Uses: back-up knot, and stopper knot
This knot is so basic you probably grew up being able to tie it, and you just called it “a knot”.
This knot has two major uses. First, a lot of people use it as a back-up for their harness tie-in. This has the added adavantage of ensuring the free piece of the rope does not hit you in the eye. Second, it is smart to tie this at the end of your rope before rappelling, so you do not rappel off your rope. (Which happens.)
Uses: joining two ends of rope, creating a loop
Most generally, the double fisherman is used to connect two ends of cord or rope. Most commonly, people use this knot to create a loop of cord for anchor building.
Uses: attaching yourself to the anchor, building anchors, attaching things to the center of the rope
When leading a climb, you can use the clove hitch to quickly tie into an anchor. Or you can use it to help equalize an anchor. Definitely learn to tie the clove hitch with one hand.
Uses: attaching a loop to things, building anchors
When you get lucky, you can use a tree as part of your anchor. Trees make bomber anchors, and they are faster than building one from gear. Just toss some webbing around the trunk, and finish off with a girth hitch. Done. On rare occassion, people also use this knot to connect a sling to their rope.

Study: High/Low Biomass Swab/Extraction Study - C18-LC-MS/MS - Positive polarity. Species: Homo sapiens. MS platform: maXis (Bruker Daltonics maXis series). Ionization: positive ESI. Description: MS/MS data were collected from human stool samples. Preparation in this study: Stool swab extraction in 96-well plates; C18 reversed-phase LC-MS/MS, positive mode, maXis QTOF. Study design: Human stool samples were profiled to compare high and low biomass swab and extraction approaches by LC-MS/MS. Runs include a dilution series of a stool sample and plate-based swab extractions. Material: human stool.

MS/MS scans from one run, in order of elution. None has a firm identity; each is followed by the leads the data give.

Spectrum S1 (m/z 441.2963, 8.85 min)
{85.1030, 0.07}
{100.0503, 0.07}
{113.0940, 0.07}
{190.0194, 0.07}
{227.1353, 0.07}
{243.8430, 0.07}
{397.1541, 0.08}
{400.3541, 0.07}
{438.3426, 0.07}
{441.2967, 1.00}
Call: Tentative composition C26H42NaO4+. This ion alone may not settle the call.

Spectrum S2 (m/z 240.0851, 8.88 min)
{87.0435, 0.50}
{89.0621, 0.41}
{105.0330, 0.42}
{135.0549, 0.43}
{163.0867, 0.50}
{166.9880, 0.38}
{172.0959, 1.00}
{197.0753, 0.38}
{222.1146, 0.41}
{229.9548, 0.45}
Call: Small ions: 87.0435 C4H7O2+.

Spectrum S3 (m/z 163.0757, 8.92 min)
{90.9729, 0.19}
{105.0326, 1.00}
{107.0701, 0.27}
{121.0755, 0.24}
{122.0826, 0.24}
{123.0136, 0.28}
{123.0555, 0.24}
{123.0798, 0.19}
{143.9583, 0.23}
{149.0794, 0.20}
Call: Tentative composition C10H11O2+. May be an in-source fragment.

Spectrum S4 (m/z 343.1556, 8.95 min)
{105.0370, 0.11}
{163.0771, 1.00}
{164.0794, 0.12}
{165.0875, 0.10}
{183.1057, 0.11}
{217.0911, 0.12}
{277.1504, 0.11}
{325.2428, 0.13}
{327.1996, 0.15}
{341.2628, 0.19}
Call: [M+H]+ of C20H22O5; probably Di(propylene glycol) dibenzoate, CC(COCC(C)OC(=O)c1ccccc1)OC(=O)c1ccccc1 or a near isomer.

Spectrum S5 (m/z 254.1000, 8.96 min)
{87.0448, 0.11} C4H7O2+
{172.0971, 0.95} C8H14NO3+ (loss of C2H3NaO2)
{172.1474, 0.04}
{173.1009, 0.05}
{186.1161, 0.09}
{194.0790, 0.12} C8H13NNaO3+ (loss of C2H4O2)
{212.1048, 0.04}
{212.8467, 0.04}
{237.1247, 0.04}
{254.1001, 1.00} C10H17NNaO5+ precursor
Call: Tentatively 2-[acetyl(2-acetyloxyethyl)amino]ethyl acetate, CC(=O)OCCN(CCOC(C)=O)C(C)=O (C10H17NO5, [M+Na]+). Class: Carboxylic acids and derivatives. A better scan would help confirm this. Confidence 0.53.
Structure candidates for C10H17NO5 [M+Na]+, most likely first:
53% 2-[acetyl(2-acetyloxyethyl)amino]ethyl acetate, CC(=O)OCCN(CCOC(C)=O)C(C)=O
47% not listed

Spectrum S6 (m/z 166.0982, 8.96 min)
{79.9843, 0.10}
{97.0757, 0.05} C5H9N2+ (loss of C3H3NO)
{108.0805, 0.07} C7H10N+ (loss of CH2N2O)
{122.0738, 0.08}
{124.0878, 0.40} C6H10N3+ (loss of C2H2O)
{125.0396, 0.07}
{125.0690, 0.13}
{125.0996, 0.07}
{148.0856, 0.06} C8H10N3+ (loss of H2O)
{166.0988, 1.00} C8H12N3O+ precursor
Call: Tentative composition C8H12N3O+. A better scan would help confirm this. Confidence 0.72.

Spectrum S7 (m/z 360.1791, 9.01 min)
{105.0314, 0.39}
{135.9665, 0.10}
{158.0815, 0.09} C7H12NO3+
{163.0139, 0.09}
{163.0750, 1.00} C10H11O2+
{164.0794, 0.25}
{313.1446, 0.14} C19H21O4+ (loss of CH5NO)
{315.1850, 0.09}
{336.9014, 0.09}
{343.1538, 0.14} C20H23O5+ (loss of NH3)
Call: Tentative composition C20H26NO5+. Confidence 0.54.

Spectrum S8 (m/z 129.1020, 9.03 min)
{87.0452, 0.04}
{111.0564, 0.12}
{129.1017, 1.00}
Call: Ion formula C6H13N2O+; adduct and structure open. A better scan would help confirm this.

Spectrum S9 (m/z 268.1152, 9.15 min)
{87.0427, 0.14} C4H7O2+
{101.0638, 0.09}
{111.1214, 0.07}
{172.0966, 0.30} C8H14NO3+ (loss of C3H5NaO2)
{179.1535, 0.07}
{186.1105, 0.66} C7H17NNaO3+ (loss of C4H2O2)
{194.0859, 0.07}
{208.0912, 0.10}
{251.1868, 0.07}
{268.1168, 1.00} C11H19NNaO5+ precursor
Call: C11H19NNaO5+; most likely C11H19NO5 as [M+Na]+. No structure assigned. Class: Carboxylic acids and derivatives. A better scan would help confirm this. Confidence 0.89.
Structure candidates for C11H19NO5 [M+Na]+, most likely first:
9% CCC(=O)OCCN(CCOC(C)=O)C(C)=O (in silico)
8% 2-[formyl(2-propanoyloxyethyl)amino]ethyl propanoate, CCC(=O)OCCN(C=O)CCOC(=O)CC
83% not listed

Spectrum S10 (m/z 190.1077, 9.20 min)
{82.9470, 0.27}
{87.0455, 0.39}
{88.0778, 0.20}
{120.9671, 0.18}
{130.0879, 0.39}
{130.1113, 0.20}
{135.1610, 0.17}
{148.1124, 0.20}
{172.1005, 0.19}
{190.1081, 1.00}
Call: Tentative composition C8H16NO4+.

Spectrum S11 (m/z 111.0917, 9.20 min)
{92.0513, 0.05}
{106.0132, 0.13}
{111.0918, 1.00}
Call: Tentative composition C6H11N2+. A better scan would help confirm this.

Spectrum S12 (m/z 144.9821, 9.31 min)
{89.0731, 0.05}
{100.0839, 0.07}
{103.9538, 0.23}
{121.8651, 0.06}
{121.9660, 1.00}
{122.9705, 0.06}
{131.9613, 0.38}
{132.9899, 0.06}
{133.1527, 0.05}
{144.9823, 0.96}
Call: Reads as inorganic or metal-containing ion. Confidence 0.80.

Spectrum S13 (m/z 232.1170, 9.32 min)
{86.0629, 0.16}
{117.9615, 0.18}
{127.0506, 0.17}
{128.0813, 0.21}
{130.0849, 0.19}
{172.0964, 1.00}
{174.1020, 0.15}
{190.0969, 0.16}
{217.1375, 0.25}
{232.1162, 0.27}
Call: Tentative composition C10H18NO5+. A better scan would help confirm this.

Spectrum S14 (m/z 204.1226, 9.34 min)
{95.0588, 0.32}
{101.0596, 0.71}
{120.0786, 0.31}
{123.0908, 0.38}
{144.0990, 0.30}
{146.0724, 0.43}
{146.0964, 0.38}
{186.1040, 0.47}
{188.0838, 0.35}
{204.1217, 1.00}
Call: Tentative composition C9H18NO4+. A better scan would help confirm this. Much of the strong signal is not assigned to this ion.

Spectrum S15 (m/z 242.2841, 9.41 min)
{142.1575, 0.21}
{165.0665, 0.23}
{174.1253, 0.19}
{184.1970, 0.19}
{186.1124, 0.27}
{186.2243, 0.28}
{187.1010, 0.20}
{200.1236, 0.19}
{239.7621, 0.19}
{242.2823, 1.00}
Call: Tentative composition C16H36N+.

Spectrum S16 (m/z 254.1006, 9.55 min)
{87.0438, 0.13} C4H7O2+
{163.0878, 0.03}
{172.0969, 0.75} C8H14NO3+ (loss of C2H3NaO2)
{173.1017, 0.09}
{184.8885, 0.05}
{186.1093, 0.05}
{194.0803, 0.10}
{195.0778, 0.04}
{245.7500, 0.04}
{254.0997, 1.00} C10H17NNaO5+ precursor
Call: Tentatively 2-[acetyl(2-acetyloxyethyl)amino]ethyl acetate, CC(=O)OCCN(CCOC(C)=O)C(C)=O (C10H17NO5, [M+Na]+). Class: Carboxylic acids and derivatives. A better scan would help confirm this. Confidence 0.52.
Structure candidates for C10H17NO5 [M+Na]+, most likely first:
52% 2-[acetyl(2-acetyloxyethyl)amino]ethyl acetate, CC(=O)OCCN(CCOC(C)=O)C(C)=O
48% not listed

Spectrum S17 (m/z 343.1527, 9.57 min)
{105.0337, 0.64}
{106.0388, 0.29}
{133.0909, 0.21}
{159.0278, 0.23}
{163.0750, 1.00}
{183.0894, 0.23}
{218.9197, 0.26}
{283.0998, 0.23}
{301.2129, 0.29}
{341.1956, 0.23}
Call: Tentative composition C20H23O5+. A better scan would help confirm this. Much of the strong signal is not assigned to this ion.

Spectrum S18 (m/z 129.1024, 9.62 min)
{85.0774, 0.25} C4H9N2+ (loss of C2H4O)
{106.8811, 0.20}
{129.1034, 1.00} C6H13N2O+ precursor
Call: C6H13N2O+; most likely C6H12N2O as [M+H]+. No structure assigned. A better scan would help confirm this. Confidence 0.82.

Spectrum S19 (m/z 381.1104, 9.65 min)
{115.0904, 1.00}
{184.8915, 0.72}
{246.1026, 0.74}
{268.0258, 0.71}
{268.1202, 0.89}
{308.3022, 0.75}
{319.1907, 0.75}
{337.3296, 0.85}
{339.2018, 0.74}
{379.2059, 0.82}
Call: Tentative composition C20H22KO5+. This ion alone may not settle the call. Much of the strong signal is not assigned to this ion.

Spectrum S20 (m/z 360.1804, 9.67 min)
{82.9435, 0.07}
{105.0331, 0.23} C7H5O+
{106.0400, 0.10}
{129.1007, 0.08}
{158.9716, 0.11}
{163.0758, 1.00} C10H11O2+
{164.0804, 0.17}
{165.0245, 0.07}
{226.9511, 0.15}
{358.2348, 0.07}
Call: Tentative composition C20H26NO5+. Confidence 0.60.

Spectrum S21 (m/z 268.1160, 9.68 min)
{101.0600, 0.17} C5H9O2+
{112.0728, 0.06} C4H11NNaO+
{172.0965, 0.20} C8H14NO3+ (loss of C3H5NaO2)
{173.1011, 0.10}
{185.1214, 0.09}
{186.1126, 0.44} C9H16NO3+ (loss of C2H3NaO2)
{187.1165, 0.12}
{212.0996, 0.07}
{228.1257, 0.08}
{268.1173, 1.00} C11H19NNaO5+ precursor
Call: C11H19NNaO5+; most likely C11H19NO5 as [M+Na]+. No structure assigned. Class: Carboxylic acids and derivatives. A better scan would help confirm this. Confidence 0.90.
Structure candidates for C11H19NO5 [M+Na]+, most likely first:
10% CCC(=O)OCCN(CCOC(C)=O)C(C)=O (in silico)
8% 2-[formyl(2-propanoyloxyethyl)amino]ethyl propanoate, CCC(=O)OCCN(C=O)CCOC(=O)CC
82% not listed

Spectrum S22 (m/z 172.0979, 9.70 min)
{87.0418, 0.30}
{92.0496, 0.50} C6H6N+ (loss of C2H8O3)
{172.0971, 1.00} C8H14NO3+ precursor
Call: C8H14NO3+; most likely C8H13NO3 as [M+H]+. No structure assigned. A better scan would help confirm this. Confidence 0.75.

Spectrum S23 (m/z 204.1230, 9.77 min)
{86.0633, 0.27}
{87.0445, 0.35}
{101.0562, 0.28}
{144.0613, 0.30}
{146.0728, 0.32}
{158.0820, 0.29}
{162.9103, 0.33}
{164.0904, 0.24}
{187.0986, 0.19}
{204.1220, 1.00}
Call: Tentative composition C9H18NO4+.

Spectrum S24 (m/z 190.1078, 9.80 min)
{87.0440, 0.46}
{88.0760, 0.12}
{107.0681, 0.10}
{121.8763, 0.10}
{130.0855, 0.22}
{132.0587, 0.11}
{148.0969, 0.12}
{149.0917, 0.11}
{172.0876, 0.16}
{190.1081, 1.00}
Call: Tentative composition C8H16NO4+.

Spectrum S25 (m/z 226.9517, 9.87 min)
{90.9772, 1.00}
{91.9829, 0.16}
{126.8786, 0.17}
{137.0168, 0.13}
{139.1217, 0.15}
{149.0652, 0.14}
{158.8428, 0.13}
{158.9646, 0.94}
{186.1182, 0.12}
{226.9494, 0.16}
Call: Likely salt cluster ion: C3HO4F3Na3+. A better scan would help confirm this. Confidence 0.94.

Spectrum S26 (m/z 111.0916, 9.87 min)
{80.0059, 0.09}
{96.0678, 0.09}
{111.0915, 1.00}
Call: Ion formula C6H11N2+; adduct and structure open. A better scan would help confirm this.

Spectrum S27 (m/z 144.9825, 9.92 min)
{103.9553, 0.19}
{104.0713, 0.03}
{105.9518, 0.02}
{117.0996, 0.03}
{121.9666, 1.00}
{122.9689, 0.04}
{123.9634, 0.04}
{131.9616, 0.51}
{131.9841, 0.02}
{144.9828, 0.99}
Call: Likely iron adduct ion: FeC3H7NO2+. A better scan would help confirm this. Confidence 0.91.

Uses: friction knot to attach a cord to a rope, auto-blocking rappel and belay, ascending rope
You will need to know how to tie a Prusik if you ever want to rappel from a climb. Rappelling is the absolute most basic self-rescue technique for rock climbers, and often the only way down from a multi-pitch climb. One Prusik can serve as an auto-block while rappelling, two can help you ascend rope in a pinch.
Uses: belaying without a belay device
If you drop your belay device, you can use the munter hitch to belay your partner. This is an extremely valuable skill to have in your toolbox. Learn to tie it with one hand.
Uses: isolating bad sections of rope, attaching yourself to the anchor
The Alpine Butterfly loop is a great way to create a little loop in your rope. And the loop will not come undone if you pull on the rope in either direction. If your rope gets worn or has a core break, you can use this knot to isolate the offending section of rope. This also takes less rope than a figure-8-on-a-bight.
Uses: Escaping the belay, passing a knot on rappel, self-rescue
The munter-mule is a favorite knot to escape a belay. That is, if you are belaying and the climber is stopped for a long time or you need to do something, how do you let go of the rope without dropping your partner? Tie a munter mule into the rope and then clip a biner into the loop. Bam. Now your hands are free to do whatever.
The real benefit of the munter-mule is that it allows for a smooth transition back to belaying. Just undo the loop and you have your normal munter hitch.
As an added bonus, you can use the munter-mule to pass a knot on rappel. For instance, if your rope has a core break, and you protect that with a butterfly knot, you can still rappel.
Am I missing your favorite knot? Or have I forgotten to mention something important about one of the knots above? Leave your thoughts in the comments below.